Dark Week 2023

By: Stephanie Reynolds


New year.

New ideas.

New projects.

New you.


I love the new year. Well, actually I love the week before the new year, between Christmas and January 1. It’s that quiet time when the busyness of Christmas is over, but no one’s in a hurry to get back to work.

I call that my “dark week.” Not dark as in sad or dreary, but dark as in comfy cocoon — snuggled all in the warmth of hearth and home, shedding the last year’s sorrows and strains that were getting too heavy for my heart to carry, working on my little nubbin-wings of ideas and plans, and ready to unfurl my arms out wide as soon as the calendar page turns over.

Resolutions? Eh, maybe.

Hopeful plans? Yes, definitely.

New fancy, colorful project management app? Absolutely.

I’ve learned many things this year:

1. It is okay, and even healthy, to whirl about and glare at those old hurts and traumas and shames straight in the eye and say, “Fine. Yes, that happened. Now, shoo.” and let all that go. I think it is shock more than sorrow that keeps us bound to the past. It’s the “I can’t believe this happened!” struggle between heart and mind that keeps us suspended in that moment of trial. When we can accept “Yes it did, but that’s over now,” we free ourselves from being stuck in that time. Our brains and hearts can digest what we have finally decided to swallow.

2. That life is brief, which sounds cliché when you keep it in your head, but when you actually think about it, it becomes the very fuel for your fire of activity. When you live like you are literally, actually on borrowed time, you learn to pare out the waste and seize the moment.

3. That sometimes rules have to be broken for the logical, more reasonable, more helpful, more heart-full good. Rules are useful and comfortable, giving structure to our lives, but the rules aren’t the master of love. Love is the master of rules.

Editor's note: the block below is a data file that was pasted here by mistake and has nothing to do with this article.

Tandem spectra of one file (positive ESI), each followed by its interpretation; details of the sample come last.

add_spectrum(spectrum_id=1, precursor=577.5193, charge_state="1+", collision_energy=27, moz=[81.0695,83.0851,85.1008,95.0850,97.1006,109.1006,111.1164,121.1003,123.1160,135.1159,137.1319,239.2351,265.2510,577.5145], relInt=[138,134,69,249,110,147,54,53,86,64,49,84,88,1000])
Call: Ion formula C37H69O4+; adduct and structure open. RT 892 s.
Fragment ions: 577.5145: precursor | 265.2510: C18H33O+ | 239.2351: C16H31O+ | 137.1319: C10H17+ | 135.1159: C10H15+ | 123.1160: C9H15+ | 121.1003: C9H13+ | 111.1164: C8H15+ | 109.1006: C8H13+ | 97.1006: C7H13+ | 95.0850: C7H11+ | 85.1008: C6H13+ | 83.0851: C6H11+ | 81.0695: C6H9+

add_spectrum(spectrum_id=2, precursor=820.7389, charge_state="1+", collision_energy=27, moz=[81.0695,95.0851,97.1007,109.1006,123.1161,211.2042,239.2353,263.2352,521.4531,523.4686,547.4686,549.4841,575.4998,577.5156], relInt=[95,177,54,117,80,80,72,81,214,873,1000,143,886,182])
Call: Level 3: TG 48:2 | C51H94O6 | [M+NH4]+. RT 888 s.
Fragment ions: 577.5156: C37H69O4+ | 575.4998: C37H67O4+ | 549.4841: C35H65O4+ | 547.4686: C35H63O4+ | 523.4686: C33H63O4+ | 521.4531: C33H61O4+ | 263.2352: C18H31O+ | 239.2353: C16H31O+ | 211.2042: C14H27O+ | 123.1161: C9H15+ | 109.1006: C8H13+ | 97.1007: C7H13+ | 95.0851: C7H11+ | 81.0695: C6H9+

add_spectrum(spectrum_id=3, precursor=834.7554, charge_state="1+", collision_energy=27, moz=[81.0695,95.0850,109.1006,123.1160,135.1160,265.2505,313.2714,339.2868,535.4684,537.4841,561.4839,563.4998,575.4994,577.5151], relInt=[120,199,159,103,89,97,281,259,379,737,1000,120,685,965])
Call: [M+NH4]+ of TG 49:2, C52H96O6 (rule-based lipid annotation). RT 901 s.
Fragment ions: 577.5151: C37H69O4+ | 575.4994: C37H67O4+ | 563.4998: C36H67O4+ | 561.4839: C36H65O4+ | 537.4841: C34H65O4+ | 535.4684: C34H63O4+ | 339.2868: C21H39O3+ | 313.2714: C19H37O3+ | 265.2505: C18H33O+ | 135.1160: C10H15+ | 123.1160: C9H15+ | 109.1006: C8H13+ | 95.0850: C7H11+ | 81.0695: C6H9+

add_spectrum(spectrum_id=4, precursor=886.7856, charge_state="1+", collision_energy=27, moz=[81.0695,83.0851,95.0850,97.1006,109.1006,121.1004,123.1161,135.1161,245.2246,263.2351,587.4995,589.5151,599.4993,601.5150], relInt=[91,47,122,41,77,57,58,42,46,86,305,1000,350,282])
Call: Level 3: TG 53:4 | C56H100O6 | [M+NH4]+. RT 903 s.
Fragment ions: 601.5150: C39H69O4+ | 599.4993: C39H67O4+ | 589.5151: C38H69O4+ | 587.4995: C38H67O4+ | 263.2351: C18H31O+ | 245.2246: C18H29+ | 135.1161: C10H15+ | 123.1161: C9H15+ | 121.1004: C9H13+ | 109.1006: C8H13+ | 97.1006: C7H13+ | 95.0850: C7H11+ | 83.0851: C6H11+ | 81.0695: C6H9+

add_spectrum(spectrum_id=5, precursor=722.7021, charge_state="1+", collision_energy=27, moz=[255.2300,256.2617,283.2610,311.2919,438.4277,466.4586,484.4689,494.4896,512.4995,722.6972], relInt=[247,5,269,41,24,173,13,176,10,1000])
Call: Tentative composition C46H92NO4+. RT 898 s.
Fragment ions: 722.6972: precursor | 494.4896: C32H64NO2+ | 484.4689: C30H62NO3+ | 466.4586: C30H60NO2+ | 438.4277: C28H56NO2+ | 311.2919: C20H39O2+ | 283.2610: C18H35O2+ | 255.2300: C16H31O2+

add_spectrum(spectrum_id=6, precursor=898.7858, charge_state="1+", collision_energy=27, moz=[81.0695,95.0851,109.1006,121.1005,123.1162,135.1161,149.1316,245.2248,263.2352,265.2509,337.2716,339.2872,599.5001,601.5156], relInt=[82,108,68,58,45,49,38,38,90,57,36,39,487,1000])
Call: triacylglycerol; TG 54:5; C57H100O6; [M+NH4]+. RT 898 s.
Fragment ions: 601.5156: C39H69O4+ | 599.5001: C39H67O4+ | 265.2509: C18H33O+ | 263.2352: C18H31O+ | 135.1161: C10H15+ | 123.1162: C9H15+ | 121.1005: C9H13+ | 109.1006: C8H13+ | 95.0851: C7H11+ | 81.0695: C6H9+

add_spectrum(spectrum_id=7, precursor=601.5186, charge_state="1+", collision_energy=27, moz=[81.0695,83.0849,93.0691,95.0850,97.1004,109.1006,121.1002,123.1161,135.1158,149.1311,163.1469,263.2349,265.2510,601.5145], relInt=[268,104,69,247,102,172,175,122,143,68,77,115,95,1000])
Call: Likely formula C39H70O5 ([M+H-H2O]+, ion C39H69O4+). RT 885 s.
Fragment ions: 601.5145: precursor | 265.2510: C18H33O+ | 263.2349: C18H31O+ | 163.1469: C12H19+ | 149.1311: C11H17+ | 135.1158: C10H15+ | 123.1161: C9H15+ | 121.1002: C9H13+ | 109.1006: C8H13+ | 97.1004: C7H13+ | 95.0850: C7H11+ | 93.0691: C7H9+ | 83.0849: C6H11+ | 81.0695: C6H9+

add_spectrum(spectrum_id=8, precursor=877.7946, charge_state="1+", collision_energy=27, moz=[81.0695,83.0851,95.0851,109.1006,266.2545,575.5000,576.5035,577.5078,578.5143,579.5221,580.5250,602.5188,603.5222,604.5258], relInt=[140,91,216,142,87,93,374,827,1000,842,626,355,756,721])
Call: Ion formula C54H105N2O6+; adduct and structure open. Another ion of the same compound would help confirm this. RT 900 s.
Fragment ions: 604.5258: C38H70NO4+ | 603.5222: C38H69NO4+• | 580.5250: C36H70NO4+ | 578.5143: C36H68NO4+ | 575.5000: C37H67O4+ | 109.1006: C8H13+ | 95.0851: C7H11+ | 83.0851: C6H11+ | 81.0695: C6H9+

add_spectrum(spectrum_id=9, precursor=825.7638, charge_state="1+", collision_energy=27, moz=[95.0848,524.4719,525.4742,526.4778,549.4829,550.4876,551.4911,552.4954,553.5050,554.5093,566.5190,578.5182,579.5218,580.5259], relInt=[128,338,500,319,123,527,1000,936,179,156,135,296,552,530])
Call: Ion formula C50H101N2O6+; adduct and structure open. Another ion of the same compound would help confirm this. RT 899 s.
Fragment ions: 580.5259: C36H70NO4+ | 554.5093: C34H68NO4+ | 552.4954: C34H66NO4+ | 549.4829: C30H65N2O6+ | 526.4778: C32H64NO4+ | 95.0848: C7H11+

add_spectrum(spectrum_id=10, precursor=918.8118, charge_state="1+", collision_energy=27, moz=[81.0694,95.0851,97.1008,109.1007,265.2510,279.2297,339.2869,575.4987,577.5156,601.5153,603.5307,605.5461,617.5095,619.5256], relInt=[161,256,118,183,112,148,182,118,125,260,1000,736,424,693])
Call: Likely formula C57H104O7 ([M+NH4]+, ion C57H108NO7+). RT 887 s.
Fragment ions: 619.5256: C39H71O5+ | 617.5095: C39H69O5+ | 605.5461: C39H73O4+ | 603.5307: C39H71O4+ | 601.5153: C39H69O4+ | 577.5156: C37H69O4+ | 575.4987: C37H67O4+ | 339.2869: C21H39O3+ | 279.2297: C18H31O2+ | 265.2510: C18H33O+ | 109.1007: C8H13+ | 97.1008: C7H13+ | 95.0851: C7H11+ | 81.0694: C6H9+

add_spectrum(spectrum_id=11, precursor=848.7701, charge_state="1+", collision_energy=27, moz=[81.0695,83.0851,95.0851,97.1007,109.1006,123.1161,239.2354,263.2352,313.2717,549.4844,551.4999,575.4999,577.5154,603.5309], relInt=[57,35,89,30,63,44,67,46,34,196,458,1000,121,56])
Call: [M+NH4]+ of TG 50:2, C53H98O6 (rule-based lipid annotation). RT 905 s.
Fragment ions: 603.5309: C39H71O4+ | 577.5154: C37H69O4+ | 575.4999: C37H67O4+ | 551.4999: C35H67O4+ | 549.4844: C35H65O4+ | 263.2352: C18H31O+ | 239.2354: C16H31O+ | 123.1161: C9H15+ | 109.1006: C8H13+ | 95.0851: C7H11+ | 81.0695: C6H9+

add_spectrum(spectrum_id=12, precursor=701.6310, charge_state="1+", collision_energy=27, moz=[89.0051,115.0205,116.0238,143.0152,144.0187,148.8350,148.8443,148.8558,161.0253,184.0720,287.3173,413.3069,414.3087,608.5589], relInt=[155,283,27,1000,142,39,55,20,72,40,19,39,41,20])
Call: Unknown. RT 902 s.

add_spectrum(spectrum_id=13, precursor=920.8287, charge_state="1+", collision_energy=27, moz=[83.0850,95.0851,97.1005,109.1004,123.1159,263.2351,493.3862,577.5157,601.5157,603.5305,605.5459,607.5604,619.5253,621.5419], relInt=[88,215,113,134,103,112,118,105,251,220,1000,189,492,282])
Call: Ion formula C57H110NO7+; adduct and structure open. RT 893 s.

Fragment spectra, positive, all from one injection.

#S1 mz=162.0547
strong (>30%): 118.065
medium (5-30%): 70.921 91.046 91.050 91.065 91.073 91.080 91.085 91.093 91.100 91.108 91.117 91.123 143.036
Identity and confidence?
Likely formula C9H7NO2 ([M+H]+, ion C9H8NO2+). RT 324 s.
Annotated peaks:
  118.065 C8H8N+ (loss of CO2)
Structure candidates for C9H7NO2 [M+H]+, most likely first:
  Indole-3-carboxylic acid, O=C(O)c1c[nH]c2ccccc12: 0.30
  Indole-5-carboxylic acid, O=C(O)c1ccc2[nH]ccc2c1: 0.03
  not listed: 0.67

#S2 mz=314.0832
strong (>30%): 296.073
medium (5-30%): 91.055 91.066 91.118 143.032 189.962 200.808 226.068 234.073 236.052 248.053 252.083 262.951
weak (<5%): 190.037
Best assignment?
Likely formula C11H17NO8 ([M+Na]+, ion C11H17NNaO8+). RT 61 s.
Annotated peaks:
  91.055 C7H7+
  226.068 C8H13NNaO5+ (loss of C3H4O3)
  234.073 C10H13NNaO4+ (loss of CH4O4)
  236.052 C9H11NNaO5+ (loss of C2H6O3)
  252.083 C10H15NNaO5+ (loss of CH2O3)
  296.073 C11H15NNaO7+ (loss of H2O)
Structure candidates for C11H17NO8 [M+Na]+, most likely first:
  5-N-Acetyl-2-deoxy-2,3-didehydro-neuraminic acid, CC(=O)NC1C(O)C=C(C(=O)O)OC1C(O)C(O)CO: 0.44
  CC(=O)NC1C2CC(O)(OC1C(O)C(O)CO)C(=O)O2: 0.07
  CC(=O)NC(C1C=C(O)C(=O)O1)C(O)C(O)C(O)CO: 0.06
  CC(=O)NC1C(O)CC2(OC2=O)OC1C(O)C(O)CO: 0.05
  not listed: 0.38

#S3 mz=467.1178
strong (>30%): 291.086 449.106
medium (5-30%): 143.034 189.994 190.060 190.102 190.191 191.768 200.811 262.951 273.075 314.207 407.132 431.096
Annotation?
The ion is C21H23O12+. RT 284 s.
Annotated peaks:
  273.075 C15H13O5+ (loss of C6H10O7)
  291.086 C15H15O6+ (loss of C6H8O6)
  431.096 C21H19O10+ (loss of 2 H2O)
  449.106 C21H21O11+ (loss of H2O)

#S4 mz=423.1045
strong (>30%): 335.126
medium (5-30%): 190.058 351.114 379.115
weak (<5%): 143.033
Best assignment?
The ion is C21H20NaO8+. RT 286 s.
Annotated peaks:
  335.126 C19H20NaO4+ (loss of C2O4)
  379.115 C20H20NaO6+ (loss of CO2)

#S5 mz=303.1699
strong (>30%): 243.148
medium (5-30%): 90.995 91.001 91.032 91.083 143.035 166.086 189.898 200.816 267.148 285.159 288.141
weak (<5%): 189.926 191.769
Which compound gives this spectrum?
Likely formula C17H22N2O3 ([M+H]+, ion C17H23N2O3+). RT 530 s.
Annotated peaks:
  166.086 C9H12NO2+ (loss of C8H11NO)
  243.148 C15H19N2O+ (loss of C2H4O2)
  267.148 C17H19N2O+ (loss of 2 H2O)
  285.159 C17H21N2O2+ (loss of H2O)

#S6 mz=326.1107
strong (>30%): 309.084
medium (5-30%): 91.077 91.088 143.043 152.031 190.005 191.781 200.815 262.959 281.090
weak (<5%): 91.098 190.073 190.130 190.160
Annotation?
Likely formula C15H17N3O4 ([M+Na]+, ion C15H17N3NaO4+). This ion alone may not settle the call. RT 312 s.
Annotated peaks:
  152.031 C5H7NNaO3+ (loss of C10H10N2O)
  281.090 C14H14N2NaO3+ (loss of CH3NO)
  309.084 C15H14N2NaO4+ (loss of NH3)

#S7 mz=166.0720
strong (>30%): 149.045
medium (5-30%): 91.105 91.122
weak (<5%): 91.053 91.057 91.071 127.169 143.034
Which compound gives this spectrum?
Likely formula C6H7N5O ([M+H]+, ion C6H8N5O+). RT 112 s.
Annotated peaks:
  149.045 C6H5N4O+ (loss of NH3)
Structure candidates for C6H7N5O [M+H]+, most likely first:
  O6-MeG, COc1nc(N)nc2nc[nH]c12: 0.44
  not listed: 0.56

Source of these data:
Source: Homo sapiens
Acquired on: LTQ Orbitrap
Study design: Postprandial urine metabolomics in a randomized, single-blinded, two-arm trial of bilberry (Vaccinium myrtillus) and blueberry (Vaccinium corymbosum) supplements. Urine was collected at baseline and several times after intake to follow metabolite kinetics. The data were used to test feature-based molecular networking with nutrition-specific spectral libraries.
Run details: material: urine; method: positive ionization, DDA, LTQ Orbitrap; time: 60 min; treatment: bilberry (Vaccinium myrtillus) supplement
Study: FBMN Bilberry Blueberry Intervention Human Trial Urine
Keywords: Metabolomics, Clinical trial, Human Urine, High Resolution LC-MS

4. That motivation only goes about |-| this far. Discipline and systems/habits make the hard things easy. Get to where you don’t think about doing, you just do it. If you give yourself time to think, your brain absolutely will come up with reasons not to do a hard thing. So don’t ask for its opinion. Just do the exercise, eat the broccoli, stay off the internet, say you’re sorry, whatever you need to do. Don’t wait to WANT to do it (no one really WANTS to eat broccoli — okay, there is one restaurant that makes broccoli taste better than fries, but I digress…). Don’t think “Am I going to?” think “I am going to.”

5. That new things stretch us and make us fly. They can be scary, but they are rewarding. The caterpillar chooses not to slowly but comfortably inch and wiggle around in the sun at its own whims, but takes the time to create a space to develop, to grow. It means having to say good-bye to the familiar, the comfortable, the habit, and to enter stillness and quiet for a time. But the reward is being able to walk AND fly.

So what are you doing for the new year, my beautiful caterpillars and butterflies? Are there old shackles from which you need to break free? Are there new horizons that you are eager to reach? Are you needing your own cozy, dark “cocoon week” to get a plan together but are thinking it’s too late by the time you read this wonderful suggestion in the paper after January 1? It isn’t too late! In reality there is nothing magic about the turn of the year, it’s just a convenient bookmark. The turn of the month, the turn of the day, the turn of a second is a great time for a new start. Take it. Do it. I’m pulling for you.

As for us, new things are on the horizon for our office, and I am so excited! We are looking at new ideas, new plans, new engagement with YOU, my amazing Athens-Limestone County people. You have been on my mind and in my heart.

I am listening to you moms who need to know where you can take your kids, you singles who want more than a bar scene, you new people who are eager to jump into Athens with both feet, you honored elders who hold the knowledge of our county under that amazingly coiffed hair.

I am also asking for your help. Send me your photos (I’m a terrible photographer, you would be doing me a HUGE favor if you would let me use your photos for our Facebook and Instagram), your favorite places, your ideas. I am one who LOVES the photos of your cat, dog, family, flowers, meals. Come to my office by the duck pond and have a cup of tea and tell me what you love about Athens. Email me at stephanie@athensal.com. Follow us on Instagram at athenslimestonetourism. Hit up our Facebook page: Athens-Limestone County Tourism. Help us let other people know how fabulous you are!

New things on the horizon are just waiting for us to run to them. I got my shoes on, who’s with me?

By: Stephanie Reynolds, Athens-Limestone Tourism Association